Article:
How To Choose The Right Wedding Shoes

How To Choose The Right Wedding Shoes

HOW TO CHOOSE THE RIGHT WEDDING SHOES

We’ve all had THAT TIME that our shoes ruined our night. Don’t let it happen on your wedding day! Especially if you’ve decided you want to wear heels for your wedding, figuring out how to choose the right wedding shoes can be overwhelming.

So where to start in a sea of bow, and jewel-encrusted, sky high, wedding shoes? These were the factors I took into account when selecting my wedding heels.

Get Your Wedding Dress First

I cannot stress the importance of deciding on your wedding dress, BEFORE you purchase your shoes. It sounds obvious, but it’s a MUST. (If you’re planning on wearing a shorter dress that shows off your shoes, that’s a different story!) Once I chose my dress, I set out to find my shoes.

*Pro Tip: Make sure you get your shoes before your first fitting. You’ll need your wedding shoes with you for all of your wedding dress fittings. 

Consider Your Hem & The Venue

My wedding dress was a ballgown, so there were layers of tulle, horsehair, and lining underneath. I know myself, and I can be a little clumsy sometimes, LOL. The last thing I needed was for a rogue jewel or organza bow to get caught on the hem of my dress. I imagined myself tripping, or getting my shoe caught on my dress.

   It’s also important to think about your venue. Will you be standing in grass, dancing in a ballroom, or navigating cobblestones? My entire wedding (except for the cocktail hour) was inside. I knew I could get away with a stiletto since I didn’t have to worry about my heels sinking in the grass.

After this analysis alone, I realized I needed something smooth, sleek, understated, and chic for my ceremony.

Know Yourself

Still stuck? Go to your closet, and think about what kind of heels you’ve historically been most comfortable in for long periods of time. For instance, my sister has a high arch, and can only handle wearing a stacked block heel if she’s going to be dancing or on her feet for hours. Personally, when I wear heels that are 4+ inches for extended periods of time, it sometimes hurts my knees. (wow, I sound old!).

Is there a brand that typically works for you? Time after time, I find myself turning to Bruno Magli for chic yet timeless shoes. An Italian brand, they are incredibly well-made, and were also perfectly suited to our Italian wedding.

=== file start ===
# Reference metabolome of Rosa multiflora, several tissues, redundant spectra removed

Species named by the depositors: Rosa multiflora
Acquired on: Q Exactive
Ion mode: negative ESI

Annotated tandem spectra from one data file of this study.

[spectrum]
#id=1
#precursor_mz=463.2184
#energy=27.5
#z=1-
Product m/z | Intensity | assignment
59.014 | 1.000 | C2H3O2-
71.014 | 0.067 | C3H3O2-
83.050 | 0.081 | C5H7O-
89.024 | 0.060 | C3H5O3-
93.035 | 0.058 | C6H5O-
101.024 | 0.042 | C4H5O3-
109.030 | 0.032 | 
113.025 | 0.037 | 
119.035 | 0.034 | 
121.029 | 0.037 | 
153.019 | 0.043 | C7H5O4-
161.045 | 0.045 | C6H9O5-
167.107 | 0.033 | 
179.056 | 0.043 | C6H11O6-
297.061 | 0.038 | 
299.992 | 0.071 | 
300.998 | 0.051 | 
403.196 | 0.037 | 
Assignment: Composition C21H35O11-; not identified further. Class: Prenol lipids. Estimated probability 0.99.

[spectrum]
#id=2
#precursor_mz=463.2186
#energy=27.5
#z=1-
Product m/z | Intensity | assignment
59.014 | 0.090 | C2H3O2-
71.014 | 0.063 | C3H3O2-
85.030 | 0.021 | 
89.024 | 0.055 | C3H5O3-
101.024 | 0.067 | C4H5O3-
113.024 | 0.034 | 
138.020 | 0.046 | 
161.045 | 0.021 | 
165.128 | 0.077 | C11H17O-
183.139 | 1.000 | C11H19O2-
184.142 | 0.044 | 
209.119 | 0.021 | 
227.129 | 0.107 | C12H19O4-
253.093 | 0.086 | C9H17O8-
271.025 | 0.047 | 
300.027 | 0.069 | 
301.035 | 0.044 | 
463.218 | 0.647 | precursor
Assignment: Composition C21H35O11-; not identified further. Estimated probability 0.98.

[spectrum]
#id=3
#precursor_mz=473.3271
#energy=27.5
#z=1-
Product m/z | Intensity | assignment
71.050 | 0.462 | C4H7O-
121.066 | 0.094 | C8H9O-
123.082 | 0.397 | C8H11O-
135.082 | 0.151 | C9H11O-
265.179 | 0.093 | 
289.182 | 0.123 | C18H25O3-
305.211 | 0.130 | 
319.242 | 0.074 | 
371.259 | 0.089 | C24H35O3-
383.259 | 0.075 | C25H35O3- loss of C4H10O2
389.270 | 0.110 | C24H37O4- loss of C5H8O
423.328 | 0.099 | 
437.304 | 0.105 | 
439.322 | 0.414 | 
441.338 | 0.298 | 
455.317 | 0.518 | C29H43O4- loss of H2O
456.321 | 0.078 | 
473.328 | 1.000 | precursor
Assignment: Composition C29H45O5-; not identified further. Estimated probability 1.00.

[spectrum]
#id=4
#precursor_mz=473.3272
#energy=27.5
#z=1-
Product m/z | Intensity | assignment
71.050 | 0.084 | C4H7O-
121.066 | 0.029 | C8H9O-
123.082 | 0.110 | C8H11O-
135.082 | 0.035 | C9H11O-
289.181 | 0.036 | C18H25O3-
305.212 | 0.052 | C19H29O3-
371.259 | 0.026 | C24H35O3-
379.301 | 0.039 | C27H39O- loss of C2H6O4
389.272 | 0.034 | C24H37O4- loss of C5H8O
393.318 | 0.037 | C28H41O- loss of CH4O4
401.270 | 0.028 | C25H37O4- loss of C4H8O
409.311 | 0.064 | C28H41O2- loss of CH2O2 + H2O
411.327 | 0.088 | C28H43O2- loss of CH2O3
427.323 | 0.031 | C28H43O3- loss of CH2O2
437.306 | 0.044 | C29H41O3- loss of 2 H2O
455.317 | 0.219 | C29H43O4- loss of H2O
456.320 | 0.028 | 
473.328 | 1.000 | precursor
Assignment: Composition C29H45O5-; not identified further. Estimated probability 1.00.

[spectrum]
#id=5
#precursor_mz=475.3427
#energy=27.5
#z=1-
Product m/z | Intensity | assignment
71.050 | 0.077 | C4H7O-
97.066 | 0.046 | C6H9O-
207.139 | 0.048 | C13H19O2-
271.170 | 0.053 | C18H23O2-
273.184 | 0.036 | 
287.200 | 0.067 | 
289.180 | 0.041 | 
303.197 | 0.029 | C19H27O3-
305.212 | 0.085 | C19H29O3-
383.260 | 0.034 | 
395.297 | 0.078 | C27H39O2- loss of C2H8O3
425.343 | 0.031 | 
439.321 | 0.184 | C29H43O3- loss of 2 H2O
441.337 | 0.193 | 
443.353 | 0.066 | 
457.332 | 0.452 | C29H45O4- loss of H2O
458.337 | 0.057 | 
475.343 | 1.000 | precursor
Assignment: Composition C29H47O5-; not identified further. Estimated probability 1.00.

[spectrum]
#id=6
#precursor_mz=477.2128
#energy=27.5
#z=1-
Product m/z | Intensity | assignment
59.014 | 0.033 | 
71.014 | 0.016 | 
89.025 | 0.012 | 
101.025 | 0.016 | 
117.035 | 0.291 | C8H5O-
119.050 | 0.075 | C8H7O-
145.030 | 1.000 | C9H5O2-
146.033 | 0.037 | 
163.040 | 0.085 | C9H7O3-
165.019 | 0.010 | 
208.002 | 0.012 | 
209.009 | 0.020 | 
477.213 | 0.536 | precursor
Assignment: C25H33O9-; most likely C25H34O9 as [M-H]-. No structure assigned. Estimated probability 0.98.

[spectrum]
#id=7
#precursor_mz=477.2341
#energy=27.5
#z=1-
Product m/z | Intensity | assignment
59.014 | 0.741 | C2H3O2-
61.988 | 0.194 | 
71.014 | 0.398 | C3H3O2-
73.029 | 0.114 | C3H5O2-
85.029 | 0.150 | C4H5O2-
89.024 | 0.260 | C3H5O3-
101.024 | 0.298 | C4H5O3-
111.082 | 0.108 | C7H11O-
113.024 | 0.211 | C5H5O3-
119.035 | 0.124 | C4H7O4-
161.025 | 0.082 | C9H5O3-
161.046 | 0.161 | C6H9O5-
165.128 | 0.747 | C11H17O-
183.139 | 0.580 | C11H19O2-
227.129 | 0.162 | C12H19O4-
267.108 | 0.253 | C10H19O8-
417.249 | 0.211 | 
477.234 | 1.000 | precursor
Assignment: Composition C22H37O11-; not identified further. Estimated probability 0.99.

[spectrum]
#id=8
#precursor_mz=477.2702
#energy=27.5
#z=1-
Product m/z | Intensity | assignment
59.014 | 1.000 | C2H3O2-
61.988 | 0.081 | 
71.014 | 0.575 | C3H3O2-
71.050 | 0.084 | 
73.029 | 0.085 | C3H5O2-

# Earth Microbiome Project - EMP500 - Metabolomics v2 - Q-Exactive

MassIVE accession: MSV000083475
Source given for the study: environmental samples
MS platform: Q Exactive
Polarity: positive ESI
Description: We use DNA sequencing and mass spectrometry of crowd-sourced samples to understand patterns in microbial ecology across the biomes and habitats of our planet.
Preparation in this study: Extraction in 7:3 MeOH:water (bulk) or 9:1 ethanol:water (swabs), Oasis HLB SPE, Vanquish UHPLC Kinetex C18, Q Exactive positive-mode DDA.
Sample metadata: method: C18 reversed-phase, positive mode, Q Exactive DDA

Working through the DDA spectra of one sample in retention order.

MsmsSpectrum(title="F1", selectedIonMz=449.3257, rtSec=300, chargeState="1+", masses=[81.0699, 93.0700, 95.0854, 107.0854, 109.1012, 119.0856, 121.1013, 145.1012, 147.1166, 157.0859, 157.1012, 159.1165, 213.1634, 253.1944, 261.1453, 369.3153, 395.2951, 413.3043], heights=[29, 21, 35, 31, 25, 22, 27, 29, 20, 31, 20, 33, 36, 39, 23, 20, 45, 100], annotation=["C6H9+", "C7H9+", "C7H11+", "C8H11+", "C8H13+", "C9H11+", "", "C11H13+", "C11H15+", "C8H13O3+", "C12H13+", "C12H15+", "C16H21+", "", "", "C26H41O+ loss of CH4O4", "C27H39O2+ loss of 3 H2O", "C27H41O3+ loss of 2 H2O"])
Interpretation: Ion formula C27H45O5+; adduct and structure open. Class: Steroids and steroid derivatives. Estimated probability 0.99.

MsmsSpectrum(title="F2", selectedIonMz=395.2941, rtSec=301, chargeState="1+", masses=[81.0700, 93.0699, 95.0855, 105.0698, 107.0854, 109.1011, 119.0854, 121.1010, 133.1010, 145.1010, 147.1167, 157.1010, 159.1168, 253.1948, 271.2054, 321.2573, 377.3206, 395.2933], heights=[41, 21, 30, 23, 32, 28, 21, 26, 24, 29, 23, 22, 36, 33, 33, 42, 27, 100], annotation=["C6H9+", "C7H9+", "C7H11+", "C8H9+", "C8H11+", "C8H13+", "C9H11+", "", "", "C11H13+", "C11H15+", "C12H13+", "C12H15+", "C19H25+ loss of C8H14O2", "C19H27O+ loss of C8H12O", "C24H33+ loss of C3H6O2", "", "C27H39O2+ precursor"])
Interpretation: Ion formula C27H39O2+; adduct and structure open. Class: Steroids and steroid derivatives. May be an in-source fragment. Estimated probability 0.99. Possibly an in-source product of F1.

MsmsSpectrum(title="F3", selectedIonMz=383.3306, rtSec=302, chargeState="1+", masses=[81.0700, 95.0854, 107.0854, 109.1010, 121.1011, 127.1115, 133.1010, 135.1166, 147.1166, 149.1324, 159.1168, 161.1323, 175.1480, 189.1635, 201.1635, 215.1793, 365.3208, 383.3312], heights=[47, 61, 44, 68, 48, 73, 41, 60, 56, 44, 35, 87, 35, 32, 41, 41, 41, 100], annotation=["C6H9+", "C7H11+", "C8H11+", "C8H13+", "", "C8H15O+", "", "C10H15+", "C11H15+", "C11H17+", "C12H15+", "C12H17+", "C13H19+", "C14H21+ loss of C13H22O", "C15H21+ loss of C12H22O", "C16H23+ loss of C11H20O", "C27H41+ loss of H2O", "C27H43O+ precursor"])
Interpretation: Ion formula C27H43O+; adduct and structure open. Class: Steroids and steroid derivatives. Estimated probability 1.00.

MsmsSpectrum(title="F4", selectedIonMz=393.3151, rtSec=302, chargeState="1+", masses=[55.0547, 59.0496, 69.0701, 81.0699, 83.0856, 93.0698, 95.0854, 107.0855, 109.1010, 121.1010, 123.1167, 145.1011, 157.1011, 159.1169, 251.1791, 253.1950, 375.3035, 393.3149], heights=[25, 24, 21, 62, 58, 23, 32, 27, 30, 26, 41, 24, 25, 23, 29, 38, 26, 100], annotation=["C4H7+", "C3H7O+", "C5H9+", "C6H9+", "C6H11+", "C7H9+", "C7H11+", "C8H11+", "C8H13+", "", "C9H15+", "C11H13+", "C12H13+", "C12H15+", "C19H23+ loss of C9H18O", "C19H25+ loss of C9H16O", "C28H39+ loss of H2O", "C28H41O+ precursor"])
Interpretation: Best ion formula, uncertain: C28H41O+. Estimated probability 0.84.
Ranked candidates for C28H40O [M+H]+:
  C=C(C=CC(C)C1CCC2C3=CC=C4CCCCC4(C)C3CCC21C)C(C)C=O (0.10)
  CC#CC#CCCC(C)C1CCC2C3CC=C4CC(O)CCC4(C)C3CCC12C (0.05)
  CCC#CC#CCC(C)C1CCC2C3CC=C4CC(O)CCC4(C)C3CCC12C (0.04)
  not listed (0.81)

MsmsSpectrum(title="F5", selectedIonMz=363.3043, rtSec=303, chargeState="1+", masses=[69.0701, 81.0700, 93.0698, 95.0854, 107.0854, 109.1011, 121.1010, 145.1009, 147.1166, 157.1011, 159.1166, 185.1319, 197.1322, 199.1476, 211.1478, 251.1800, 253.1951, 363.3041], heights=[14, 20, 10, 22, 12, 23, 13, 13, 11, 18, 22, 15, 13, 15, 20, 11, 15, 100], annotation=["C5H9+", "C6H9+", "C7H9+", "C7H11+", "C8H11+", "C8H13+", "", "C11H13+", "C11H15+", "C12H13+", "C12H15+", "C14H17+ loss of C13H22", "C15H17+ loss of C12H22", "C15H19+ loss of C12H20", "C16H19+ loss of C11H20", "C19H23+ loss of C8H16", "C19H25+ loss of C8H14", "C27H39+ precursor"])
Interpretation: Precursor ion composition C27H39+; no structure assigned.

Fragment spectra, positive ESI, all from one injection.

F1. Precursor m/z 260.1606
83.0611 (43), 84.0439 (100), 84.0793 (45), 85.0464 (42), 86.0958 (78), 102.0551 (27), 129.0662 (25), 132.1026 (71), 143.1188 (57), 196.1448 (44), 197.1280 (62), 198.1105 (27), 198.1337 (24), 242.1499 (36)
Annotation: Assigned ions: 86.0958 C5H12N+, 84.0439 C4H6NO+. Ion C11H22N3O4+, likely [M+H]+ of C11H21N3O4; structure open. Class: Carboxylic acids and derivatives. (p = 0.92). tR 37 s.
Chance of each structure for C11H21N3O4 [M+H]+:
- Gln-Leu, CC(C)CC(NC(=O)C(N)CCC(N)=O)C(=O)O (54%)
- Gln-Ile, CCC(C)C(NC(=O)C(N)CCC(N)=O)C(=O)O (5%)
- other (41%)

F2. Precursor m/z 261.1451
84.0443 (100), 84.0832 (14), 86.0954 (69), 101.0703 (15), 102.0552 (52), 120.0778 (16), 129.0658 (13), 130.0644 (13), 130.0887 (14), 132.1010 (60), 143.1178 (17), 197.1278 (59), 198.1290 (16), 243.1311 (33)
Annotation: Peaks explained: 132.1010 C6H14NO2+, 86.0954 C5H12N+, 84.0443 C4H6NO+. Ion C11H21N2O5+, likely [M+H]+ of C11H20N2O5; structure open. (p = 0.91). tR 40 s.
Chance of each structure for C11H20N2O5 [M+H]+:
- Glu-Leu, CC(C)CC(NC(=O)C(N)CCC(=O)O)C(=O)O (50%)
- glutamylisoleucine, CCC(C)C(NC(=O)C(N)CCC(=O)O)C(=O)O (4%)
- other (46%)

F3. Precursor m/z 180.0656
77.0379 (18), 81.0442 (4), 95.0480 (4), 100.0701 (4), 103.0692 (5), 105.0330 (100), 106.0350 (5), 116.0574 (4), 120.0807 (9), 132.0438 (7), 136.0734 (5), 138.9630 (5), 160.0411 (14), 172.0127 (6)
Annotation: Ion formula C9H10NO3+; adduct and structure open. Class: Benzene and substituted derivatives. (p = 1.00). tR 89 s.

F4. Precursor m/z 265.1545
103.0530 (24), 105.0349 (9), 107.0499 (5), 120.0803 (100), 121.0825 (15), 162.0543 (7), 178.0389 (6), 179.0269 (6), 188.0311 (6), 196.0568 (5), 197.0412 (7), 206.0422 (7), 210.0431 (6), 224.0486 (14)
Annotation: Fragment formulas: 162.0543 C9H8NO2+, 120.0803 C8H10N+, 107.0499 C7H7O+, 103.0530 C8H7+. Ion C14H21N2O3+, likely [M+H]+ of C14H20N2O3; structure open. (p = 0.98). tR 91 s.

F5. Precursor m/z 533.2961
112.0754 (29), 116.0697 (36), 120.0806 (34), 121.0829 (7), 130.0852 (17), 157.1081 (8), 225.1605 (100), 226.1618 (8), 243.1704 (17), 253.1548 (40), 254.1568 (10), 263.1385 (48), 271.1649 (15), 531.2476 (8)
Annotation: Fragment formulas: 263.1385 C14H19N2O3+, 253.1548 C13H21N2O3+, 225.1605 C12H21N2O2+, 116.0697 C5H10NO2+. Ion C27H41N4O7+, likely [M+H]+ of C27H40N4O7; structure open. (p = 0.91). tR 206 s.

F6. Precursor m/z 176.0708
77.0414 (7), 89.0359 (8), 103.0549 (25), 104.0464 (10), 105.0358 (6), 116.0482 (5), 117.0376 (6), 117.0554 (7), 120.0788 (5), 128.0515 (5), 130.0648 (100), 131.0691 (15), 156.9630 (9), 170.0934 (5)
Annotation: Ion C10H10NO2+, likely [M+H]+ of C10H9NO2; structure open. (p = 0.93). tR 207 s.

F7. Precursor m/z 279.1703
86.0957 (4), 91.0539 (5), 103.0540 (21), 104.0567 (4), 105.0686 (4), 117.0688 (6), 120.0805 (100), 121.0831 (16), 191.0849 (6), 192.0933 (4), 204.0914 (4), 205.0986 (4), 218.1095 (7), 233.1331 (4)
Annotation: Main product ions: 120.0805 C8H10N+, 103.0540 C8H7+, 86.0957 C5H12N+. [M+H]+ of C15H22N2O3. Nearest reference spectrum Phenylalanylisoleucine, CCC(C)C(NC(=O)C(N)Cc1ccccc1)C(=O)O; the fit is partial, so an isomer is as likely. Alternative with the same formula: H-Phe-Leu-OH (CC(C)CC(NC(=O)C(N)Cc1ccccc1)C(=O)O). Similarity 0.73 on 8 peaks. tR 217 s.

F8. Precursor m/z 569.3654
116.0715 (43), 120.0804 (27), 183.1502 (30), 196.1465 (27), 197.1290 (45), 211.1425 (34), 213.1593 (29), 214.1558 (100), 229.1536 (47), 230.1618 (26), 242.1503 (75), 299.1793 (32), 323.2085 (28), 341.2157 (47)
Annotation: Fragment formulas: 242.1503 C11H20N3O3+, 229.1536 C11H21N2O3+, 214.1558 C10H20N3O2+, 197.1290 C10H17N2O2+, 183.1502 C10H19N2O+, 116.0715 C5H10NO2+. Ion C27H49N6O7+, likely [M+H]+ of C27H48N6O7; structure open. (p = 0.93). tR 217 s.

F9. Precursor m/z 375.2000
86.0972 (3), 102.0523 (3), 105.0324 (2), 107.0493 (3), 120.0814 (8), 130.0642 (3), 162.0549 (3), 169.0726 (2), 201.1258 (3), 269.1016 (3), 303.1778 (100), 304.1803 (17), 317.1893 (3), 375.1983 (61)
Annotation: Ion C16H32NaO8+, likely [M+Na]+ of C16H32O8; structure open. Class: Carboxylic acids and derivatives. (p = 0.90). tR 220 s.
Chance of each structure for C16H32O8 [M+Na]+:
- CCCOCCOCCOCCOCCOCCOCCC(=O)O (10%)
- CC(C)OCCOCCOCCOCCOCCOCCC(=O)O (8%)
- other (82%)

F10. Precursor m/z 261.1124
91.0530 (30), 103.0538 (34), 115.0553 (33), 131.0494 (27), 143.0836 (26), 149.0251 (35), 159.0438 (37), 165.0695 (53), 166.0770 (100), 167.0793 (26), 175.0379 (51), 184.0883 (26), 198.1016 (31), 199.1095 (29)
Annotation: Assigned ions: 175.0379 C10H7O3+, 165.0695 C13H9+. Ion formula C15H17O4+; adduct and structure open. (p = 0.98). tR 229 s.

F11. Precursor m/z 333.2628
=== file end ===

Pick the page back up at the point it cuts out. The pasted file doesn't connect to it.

Consider Height

Literally everyone in my family is under 5’10” including Scott, who is five inches taller than me. As a result, I chose a 3.5″ inch heel for my wedding shoe, which ended up working perfectly. The shoes were tall enough to give me some height, but still comfortable. Plus it kept me shorter than Scott!

Scott chose a monk-strap pair by Bruno Magli, which he hasn’t stopped raving about. They matched perfectly with his tuxedo, and he was comfortable all night long. He wore another pair from Bruno Magli to our NYC civil ceremony too!

*Pro Tip: Consider your hair/headband/veil height too. I had massive volume in my hair, which brought me closer to Scott’s height than I was originally planning. It sounds silly, and wasn’t a big deal, but it’s definitely something to consider if you’re concerned about height!

Shoe Change

If you’re changing your outfit, that’s a perfect time to change your shoes. If you’re wearing a shorter dress for your outfit change No matter how comfortable your shoes, if you’re going to be dancing, it’s important to have another pair of comfy shoes to change into late night. ANY shoe you’ve been wearing all day is always going to be less comfortable than a fresh pair. I highly recommend having a pair of flats or sandals nearby during your reception in case you need them.

The Shoes

I ultimately decided on this chic, nude pair by Bruno Magli, and they were perfect.

What are your dream wedding shoes? For more photos from our wedding, you can check out our article in Bridal Guide, or find me on Instagram. I’m chatting about all the details from our wedding!

XO

Jordan White 😉

  SHOP OUR WEDDING SHOES:

This post is sponsored by Bruno Magli, but all opinions are my own.

All photography by Alessia Franco Photography

Photo Editor: Scott White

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